My cousin and I saved our babysitting money all year long, combined with funds from any other chores we could convince our parents to let us perform, from back scratching to table setting. We knew we would have our infamous “girls only” shopping day, in the quaint town of Chatham, where many of the shop owners had become familiar friends, watching us grow up, year after year.
There was the whimsical little store, where we had to be extra careful to not break any of the petite china animals, whose feet were glued to small squares of stiff paper, containing their handwritten prices. These figurines were a favorite purchase as they were cute, collectible, and affordable. After I selected my little brown dog with floppy ears or green frog that came with a miniature lily pad, and handed Sarah my hard earned two dollars and seventy-five cents, we would next hit the Benjamin Franklin Five and Dime.
The Five and dime was larger than most stores in town and smelled of candles and cedar and dust. It was a pleasantly familiar scent, like the Woolworths back at home, but at the beach. You could seriously buy just about anything here. The aisles were happily clustered jumbles of flags and beach toys and gardening tools. We loved rummaging through the arts and crafts aisle. When our parents left each evening for their “adult time,” we would make projects, enlisting the help of our mother’s helpers.
Arts and Crafts
I loved to paint popsicle sticks and glue them together, making secret boxes to store each day’s beach treasure finds, such as conchs and shark’s teeth. Some nights we would wind glittery, bright colored pipe cleaners, recreating the flower gardens of our minds. We would string shells into necklaces, bracelets, and keychains. We’d make pets, glueing our newly bought google eyes onto rocks and any other inanimate object we could bring to life. We had limitless energy and were often found whispering by flashlight, wide awake into the wee hours, when our parents floated happily back through the door.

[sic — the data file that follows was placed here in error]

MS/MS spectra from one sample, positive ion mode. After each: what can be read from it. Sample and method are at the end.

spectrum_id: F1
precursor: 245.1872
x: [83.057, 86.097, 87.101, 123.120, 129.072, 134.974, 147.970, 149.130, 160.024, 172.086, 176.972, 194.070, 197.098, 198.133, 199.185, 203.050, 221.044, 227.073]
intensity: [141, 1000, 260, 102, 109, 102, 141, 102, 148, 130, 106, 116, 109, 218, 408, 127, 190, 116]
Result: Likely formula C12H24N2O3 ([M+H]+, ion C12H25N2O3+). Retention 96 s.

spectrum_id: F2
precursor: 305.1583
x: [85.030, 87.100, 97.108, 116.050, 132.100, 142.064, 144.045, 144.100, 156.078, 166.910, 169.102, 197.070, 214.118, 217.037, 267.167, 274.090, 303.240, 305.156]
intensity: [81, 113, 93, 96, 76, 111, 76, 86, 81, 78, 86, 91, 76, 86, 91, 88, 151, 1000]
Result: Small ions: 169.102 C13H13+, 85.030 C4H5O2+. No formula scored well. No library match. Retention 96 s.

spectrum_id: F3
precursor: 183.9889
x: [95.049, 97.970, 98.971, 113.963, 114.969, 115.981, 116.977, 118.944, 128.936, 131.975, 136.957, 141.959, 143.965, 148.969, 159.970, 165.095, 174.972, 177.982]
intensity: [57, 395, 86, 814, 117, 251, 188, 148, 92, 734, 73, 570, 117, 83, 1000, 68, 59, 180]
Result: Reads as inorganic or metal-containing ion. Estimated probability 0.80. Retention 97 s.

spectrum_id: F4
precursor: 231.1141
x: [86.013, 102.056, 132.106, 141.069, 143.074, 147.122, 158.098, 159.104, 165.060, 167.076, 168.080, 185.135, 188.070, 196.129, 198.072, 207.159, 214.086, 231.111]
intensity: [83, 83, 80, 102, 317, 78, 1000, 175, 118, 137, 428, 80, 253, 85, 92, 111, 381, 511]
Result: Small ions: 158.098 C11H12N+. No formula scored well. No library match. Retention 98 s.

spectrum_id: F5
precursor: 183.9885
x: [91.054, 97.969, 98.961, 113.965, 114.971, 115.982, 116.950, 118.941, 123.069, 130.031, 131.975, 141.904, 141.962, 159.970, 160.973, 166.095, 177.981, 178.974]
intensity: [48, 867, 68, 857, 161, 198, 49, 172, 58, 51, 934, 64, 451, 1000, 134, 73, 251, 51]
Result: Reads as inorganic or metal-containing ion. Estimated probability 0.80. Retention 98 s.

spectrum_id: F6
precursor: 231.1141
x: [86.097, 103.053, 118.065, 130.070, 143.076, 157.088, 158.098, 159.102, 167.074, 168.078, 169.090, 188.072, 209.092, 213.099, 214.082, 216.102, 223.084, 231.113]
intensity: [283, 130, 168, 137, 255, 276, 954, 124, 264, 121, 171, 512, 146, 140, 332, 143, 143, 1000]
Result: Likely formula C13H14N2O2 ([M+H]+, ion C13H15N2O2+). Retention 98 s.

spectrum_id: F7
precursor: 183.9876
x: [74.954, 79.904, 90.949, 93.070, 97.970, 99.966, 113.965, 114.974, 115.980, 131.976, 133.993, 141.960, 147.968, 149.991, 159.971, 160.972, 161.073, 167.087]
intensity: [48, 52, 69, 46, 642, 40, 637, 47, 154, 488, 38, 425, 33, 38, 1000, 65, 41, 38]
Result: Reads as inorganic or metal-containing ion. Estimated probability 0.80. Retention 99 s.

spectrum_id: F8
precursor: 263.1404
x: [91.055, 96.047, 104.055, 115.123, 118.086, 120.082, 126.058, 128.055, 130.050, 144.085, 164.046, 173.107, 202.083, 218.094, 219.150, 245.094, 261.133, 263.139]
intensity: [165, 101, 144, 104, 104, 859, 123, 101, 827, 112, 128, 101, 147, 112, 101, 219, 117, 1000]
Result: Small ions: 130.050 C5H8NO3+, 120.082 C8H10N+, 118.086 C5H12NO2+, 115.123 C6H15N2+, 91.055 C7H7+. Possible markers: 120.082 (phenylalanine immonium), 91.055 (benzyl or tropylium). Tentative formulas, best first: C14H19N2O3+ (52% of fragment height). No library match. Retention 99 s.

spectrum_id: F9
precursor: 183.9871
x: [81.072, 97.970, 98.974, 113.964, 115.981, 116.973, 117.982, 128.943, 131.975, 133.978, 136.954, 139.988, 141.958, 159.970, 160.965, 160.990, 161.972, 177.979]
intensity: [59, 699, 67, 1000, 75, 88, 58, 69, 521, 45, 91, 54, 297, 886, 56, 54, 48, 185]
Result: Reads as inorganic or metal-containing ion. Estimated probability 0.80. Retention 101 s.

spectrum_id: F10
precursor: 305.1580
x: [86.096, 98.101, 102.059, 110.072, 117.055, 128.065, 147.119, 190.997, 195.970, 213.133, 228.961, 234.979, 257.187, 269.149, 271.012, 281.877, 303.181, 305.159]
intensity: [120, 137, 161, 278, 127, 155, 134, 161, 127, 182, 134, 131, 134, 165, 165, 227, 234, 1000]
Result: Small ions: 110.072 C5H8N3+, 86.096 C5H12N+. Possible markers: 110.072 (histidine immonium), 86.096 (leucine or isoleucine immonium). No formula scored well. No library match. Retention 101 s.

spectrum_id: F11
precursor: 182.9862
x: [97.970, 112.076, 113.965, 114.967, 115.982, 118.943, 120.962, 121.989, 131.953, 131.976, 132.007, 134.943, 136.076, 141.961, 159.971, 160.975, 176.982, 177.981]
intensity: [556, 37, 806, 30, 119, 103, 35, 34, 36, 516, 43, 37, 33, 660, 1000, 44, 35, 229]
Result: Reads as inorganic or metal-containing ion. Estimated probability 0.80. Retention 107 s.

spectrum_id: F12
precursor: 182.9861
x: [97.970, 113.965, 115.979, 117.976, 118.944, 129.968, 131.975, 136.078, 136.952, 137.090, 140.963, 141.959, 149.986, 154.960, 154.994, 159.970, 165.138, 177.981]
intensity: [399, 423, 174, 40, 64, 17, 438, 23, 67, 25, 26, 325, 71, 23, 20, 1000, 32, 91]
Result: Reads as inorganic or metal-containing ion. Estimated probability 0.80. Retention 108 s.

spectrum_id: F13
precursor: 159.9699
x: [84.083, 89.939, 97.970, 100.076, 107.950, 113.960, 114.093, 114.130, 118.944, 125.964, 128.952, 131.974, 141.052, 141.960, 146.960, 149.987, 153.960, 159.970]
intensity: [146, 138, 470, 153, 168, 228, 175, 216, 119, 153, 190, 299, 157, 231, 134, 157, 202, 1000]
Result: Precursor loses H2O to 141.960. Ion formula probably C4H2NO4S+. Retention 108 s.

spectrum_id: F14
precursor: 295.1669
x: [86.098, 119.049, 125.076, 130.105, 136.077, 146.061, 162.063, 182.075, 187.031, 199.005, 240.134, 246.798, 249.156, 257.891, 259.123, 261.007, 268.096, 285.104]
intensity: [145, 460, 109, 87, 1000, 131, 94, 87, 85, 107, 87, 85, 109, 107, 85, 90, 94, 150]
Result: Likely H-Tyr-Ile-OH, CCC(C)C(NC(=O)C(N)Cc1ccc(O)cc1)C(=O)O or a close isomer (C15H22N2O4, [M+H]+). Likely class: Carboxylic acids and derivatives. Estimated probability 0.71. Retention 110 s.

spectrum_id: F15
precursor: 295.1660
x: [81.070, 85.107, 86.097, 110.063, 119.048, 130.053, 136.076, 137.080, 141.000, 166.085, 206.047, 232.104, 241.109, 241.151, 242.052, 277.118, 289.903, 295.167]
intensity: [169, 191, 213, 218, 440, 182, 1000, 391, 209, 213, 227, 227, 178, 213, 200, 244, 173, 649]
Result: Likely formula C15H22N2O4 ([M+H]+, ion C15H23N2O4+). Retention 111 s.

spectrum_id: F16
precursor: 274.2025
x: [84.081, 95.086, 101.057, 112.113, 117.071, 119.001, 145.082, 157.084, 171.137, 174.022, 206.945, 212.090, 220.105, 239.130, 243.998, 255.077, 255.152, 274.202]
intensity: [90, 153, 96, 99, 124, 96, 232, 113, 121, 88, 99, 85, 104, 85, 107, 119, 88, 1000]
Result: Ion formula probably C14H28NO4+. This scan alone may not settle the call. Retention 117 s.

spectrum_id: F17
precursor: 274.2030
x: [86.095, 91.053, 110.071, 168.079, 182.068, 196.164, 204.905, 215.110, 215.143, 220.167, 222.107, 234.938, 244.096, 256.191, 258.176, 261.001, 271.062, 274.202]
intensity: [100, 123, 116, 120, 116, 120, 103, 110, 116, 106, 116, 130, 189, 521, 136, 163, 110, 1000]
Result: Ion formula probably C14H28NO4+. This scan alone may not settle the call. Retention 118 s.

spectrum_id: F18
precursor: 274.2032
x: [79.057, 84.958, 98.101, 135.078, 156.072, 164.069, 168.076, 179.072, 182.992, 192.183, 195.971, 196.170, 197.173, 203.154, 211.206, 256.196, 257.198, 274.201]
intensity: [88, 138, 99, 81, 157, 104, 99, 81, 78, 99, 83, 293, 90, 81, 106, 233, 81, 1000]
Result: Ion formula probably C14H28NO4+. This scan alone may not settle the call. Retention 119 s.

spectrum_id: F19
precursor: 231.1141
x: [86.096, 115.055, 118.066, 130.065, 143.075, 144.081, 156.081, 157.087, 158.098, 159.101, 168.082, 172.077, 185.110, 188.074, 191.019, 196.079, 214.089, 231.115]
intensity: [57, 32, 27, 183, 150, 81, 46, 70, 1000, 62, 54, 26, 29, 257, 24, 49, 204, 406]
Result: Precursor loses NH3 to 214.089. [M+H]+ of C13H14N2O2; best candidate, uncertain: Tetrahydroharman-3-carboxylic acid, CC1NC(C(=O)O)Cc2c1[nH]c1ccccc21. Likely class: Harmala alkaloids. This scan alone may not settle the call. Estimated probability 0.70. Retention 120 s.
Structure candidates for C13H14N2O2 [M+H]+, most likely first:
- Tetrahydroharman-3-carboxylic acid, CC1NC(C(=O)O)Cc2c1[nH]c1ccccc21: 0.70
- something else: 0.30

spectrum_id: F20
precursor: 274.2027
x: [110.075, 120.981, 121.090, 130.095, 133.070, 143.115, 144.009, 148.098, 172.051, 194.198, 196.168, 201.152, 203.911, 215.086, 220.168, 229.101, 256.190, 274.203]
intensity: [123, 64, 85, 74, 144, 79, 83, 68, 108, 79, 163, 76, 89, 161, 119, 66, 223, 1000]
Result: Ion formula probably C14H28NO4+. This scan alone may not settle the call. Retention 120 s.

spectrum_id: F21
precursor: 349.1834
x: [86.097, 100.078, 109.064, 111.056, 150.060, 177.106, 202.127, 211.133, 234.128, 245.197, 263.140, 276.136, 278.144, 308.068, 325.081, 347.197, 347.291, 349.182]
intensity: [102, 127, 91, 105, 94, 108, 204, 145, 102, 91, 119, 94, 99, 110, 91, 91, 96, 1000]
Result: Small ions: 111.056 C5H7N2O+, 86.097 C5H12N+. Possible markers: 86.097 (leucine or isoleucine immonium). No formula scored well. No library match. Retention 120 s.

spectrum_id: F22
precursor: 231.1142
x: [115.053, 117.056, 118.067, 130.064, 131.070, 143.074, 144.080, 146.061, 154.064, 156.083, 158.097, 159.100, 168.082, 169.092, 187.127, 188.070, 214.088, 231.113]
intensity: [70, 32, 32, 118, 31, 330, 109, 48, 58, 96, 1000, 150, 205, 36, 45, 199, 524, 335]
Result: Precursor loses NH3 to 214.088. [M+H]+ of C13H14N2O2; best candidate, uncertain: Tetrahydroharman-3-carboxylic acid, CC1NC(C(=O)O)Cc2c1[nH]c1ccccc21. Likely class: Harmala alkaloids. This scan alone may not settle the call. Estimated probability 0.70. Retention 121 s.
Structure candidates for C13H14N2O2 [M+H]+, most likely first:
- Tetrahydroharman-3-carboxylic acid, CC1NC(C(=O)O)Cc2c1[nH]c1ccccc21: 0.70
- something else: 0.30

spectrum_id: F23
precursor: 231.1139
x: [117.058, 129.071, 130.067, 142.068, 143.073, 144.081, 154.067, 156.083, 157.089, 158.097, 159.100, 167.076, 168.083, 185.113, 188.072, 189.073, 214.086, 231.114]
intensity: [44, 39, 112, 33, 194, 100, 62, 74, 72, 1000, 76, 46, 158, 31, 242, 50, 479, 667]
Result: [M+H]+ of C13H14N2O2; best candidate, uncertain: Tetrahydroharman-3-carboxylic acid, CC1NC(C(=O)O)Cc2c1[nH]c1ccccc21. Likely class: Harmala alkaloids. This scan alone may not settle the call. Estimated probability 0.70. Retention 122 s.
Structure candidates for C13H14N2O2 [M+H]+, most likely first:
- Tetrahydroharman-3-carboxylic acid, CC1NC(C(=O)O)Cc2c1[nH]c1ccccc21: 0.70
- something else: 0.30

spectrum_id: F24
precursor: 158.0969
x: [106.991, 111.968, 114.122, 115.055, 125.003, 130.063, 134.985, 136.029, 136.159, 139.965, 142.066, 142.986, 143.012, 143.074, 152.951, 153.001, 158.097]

Even then, I craved the excitement of discovering a new area, different towns and adventures. Each year, we encountered subtle small changes, both from within and externally. As we grew, so did the Cape. This probably occurred slowly over time, but stood out like sore thumbs in our expectant memories. We adjusted to this inevitable change by occasionally slipping an unfamiliar outing or restaurant into the mix.
Summertime in New England
As much as I loved exploring the new, there were some places we just had to return to year after year. The trampolines were a family favorite, deep pits dug at least 8 feet into the sandy earth, covered with a large rubberlike trampoline and somehow held in place by a miraculous network of springs. There was an entire site of these and before our parents could finish paying, we were off and running, to each claim our own rectangular slice of heaven. We jumped, bounced, and flipped, until we were falling down dizzy.
Candy Manor was definitely on the must-do list. Five dollars would buy enough sweets to last the entire summer, and then some. And this didn’t include the obligatory purchase of fudge and salt water taffy that Mom always made, as if to verify that we had really arrived at the shore.
As we entered the surreal old converted house, the wide antique oak floor boards, creaked beneath the scurrying of our small feet. We scattered rapidly, as if the candy might disappear right before our very eyes.
The air was dense with sugar and we haphazardly licked our lips in automatic response. The enormous bins, overflowed with pink and green and blue, stars and squares and squiggles. The life size casks, splayed throughout the store were so stuffed with old fashioned treats that it took our breath away.
I couldn’t wait to run my hand through the huge brown barrel, containing root beer candies of the same name. The rectangular bricks of Mary Janes, perfectly shaped in their waxy yellow wrappers, were piled in a large plexiglass drawer. They smelled of peanut butter and were slightly sticky to the touch on a too hot day.